Iowa House panel advances bill to boost speeds

| 4/7/2005

Drivers on Iowa’s rural interstates would legally be able to drive a little faster under a bill that narrowly cleared a state Senate panel Wednesday, April 6. In exchange, there could be a heftier price to pay if the new limits are exceeded.

The Senate Transportation Committee voted 7-5 to send the issue to the full Senate for debate, but stopped short of recommending its approval.

Under the bill, which passed the House 51-49 March 31, the speed limit on Iowa’s four-lane expressways would increase from 65 mph to 70 mph for all vehicles.

Speeding fines and fees on roads posted at 55 mph and above would nearly double. Some of the revenue generated would be used to help replace Iowa State Patrol cars during the next four years.

The court system would get in excess of $7 million a year from the additional fines and fees.

As the bill has moved through the House and Senate, opponents have contended the higher limit would lead to more accidents. Supporters say the measure is about safety – ensuring more vehicles on the road travel at similar speeds.

Rep. Dave Tjepkes, R-Gowrie, recently told The Quad-City Times studies have shown that drivers travel interstate highways in Iowa at an average speed of 71 mph regardless of whether the posted speed limit is 65 or 70.

He discounts claims that higher speeds would lead to more traffic accidents on Iowa interstates. Tjepkes said a higher speed limit would help drivers maintain close to the same speed and reduce passing.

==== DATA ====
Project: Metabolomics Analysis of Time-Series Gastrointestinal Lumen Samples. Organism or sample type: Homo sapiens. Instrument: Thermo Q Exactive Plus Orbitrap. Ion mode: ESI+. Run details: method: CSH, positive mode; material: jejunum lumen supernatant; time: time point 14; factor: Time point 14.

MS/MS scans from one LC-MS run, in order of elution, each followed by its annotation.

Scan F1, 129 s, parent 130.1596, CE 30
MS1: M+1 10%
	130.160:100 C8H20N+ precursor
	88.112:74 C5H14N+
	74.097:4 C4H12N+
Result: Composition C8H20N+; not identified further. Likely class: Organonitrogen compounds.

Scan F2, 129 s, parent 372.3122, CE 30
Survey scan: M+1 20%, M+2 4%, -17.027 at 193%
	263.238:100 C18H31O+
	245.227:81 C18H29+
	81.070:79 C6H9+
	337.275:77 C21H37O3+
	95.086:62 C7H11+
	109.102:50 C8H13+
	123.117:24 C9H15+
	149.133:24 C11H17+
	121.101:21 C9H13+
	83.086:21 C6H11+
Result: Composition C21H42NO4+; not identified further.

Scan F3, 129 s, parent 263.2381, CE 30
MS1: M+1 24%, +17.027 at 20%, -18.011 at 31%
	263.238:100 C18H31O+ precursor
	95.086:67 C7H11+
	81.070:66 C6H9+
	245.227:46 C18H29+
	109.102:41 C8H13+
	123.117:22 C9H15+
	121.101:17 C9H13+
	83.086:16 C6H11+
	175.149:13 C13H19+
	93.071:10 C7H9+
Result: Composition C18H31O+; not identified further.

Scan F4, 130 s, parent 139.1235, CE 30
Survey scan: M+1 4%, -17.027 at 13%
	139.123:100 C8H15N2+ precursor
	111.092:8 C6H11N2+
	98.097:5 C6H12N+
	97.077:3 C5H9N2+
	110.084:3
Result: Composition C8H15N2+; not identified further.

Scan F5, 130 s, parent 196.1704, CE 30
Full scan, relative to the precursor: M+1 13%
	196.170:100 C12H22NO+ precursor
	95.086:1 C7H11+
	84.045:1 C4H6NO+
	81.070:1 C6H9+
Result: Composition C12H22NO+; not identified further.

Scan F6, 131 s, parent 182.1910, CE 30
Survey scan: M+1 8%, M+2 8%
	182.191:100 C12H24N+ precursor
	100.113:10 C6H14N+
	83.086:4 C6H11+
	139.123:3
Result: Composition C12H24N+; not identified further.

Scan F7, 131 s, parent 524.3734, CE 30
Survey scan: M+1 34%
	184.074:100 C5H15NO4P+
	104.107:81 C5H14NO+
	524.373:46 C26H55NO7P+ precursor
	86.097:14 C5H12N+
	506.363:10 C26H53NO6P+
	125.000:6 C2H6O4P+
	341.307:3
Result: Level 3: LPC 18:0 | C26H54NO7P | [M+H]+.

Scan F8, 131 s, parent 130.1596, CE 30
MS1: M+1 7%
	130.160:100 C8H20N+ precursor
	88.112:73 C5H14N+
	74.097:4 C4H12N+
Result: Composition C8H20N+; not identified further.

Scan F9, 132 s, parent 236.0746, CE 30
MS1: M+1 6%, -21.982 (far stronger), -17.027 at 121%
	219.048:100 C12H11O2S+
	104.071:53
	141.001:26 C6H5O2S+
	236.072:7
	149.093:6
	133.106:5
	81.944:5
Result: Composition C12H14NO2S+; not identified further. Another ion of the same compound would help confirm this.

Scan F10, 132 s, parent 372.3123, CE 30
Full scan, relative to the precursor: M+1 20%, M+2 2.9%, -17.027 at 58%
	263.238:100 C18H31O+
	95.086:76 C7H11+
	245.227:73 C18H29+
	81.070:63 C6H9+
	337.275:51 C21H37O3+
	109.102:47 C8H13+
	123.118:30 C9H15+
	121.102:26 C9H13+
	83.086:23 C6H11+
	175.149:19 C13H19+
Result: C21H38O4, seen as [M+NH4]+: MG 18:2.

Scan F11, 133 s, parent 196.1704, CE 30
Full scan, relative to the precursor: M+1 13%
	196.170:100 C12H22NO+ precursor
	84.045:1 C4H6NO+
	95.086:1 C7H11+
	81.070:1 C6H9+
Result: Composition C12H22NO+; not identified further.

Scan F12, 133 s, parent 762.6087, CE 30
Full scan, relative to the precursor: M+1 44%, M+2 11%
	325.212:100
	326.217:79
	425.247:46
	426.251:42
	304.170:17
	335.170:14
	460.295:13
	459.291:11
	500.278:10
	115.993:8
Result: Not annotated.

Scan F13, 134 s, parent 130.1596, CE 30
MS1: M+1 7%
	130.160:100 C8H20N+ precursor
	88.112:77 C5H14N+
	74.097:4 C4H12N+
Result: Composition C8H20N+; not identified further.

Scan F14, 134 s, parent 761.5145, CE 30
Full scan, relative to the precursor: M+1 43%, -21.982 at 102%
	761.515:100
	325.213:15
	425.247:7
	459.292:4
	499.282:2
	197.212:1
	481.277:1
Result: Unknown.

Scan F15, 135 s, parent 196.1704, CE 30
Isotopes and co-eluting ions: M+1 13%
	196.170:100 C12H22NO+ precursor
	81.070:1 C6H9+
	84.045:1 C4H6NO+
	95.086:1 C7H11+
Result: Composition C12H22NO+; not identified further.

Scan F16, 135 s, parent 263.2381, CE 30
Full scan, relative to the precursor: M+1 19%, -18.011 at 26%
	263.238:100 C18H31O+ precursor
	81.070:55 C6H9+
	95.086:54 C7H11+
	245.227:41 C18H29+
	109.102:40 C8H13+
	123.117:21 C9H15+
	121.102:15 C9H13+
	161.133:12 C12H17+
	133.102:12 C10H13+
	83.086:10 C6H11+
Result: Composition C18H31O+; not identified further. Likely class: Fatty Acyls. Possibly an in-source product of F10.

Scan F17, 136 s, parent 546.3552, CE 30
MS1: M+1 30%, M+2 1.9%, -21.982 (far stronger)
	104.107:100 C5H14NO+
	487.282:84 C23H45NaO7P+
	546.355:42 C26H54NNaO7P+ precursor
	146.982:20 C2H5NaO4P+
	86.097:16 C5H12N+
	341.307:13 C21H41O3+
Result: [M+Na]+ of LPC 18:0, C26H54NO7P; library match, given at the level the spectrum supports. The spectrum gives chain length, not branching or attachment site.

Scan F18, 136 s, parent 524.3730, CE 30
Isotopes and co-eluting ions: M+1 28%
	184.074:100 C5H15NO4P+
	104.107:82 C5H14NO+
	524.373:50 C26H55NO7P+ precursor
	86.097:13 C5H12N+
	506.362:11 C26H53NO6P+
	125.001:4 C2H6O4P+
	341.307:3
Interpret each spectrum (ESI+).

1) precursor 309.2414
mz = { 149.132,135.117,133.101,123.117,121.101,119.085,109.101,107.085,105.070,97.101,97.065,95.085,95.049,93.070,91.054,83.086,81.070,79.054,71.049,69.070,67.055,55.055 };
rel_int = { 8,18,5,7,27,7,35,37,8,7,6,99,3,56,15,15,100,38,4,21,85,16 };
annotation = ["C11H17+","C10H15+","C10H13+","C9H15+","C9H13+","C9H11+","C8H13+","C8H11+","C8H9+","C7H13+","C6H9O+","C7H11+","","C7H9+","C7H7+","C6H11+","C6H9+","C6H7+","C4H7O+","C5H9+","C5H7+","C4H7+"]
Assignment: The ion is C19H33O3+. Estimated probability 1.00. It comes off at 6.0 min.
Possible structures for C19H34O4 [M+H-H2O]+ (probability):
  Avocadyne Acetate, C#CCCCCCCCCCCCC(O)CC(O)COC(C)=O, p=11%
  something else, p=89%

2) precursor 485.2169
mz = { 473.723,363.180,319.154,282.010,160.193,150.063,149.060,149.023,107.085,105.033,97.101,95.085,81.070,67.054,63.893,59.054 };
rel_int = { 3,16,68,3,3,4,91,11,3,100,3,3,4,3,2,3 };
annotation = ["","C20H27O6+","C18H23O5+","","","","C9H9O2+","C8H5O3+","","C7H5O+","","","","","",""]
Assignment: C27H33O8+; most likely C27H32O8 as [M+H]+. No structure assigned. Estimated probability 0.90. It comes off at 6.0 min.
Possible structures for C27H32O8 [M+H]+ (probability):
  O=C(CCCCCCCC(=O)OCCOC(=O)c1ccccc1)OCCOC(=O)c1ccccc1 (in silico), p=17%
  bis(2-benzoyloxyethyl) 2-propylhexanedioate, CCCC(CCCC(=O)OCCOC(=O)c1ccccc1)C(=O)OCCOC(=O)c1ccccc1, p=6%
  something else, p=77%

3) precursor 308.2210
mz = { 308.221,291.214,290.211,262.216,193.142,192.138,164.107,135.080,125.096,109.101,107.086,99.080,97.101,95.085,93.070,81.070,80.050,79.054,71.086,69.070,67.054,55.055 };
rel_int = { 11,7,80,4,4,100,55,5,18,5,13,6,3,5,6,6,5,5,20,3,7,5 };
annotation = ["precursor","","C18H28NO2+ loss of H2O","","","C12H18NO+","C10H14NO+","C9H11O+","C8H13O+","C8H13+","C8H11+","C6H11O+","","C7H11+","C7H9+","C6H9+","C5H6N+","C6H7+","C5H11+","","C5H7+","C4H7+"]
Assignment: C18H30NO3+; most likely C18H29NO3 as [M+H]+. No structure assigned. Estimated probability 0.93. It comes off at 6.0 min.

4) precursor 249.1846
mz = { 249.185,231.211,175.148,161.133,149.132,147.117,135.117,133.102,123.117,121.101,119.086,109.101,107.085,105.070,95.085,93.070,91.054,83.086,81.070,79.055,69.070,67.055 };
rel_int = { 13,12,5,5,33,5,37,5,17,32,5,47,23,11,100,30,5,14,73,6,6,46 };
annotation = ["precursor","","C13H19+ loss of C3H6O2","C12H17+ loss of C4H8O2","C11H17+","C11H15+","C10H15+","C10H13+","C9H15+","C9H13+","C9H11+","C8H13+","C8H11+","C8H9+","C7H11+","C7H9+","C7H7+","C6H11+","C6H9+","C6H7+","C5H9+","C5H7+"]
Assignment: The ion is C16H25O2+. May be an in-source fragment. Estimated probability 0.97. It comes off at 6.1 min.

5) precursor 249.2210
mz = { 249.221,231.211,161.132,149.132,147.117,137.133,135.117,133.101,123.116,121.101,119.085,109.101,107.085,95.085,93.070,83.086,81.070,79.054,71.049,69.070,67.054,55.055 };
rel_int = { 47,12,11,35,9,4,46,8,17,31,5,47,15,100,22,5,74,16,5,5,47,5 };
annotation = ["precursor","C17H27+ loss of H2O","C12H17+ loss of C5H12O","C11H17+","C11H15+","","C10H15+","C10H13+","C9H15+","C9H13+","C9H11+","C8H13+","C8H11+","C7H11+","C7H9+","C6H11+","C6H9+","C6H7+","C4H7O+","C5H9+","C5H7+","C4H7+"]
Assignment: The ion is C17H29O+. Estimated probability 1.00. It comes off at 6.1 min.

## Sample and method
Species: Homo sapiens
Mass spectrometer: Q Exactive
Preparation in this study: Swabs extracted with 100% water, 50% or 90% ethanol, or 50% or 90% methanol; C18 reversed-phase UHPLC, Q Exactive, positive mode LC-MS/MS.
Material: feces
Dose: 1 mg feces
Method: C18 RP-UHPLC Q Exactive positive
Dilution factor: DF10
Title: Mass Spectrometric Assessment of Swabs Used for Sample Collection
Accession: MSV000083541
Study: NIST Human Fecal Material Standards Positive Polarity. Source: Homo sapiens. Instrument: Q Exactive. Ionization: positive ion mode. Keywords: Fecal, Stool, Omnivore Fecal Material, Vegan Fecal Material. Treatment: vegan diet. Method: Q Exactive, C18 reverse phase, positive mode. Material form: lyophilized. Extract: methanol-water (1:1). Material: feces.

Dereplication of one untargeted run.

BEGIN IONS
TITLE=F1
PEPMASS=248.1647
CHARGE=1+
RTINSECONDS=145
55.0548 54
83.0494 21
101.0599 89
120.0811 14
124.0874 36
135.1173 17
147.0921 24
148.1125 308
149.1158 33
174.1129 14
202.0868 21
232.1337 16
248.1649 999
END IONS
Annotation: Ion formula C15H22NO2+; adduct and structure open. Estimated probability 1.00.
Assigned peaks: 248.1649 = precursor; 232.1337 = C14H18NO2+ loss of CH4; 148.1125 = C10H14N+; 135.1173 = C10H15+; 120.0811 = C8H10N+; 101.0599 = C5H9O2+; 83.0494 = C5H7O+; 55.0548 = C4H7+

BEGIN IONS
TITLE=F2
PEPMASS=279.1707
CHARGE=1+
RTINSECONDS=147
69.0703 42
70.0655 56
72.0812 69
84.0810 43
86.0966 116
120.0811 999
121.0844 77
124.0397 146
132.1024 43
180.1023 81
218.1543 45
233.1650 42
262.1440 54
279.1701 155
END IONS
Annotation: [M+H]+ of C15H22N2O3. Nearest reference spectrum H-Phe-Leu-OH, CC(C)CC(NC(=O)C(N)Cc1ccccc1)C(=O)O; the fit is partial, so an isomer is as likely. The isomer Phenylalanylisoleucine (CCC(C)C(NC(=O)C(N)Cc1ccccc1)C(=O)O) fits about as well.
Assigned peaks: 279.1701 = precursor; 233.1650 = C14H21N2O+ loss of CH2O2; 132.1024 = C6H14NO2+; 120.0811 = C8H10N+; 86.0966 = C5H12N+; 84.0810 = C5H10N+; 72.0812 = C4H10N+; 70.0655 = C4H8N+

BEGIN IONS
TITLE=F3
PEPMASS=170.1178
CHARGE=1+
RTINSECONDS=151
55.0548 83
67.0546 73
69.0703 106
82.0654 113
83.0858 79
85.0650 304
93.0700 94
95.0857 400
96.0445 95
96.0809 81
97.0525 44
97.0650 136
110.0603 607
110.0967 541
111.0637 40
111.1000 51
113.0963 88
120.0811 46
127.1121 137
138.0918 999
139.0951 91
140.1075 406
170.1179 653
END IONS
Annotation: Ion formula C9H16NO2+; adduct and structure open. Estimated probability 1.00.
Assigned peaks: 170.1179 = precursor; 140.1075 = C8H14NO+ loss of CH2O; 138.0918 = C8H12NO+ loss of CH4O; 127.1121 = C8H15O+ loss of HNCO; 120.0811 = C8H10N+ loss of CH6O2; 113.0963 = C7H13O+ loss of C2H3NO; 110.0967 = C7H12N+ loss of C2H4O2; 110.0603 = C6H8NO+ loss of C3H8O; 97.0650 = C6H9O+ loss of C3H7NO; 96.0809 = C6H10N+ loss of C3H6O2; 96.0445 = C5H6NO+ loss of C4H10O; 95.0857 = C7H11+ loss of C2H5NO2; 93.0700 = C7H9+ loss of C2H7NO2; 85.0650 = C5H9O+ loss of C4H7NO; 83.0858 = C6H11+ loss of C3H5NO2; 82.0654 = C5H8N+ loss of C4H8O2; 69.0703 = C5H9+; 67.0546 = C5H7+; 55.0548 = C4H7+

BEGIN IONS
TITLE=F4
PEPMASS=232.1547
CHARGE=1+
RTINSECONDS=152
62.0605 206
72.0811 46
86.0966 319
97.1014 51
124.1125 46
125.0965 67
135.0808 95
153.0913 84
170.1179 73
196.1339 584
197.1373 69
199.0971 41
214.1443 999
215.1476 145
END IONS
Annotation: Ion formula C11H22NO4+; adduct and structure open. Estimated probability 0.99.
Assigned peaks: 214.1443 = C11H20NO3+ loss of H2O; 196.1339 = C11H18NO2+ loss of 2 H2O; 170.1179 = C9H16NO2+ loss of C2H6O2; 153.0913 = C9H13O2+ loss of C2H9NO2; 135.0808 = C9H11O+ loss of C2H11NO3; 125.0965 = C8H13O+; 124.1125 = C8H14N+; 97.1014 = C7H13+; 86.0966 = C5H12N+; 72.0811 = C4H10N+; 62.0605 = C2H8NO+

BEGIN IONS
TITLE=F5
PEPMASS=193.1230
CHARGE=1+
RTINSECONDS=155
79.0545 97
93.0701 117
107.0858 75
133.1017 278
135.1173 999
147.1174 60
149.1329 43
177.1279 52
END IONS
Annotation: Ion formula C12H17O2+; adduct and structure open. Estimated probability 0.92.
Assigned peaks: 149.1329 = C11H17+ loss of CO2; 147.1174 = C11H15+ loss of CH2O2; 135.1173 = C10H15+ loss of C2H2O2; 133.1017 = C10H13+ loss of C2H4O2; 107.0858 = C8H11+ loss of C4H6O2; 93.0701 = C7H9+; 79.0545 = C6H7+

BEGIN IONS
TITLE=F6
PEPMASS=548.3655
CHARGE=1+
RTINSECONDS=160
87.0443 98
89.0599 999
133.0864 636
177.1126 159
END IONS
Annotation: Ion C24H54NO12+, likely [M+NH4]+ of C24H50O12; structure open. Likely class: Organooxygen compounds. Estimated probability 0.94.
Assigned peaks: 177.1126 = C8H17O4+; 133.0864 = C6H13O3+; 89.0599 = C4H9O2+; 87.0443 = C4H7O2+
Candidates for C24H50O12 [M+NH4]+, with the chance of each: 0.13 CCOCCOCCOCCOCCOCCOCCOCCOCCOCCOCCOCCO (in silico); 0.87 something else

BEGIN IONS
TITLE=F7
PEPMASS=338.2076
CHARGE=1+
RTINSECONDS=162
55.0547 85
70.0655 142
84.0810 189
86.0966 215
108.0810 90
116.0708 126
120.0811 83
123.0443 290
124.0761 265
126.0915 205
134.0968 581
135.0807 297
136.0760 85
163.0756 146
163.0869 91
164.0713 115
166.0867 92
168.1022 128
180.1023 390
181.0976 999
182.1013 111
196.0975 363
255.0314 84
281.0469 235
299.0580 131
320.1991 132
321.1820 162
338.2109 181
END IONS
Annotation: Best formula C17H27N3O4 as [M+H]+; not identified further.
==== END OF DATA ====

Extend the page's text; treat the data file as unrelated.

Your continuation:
“That’s where the accidents happen,” he told the newspaper.

Tjepkes, a former Iowa State Patrol trooper, said the stiffer fines would act as a deterrent to higher speeds.

One group that has fought to have provisions in the bill changed is the Iowa Motor Truck Association.

The group’s president, Scott Weiser, recently told Land Line he couldn’t find anything in the bill he likes.

“The bill is very, very bad public policy. It’s like, ‘Let me write a ticket for my new car.’ It’s not good for the patrol or anyone else involved,” Weiser said.

In addition, Weiser said he is working to persuade lawmakers to keep truck speeds at the current limit, which could lead to a split speed limit on portions of Interstates 80, 35 and 380.

“Our policy is to support 65 mph for trucks. It doesn’t speak to anything else. Our board doesn’t address speeds for other vehicles,” he said. Weiser also said a 70 mph truck speed limit would adversely affect fuel efficiency, maintenance and safety.

Meanwhile, Todd Spencer, executive vice president for OOIDA, said any effort that would require trucks to drive at speeds slower than other vehicles does not promote safety on the highways.

“It does exactly the opposite by requiring that vehicles are constantly in conflict with each other. Lane changes and passing are constantly required to avoid crashes,” Spencer said.

“While some may suggest that having slower speed limits for trucks can somehow promote safety, there is much research to suggest otherwise. Forty states currently have uniform speed limits for all vehicles using their highways.”

If the bill clears the Senate, it will go to Gov. Tom Vilsack’s desk, where it will face a likely veto.

Vilsack, a Democrat, said he disagreed with combining a speed-limit increase with funding courts and state patrol vehicles.

 “I don’t think its good public policy to connect the two. I don’t want people suggesting that the reason why we are taking a look at these issues is driven by revenue,” he told The Des Moines Register.

Vilsack said he did support higher speeding fines and he favored more money for trooper cars and updated equipment as a separate issue.

HF826 is expected for debate before the full Senate as early as next week.

--By Keith Goble, state legislative editor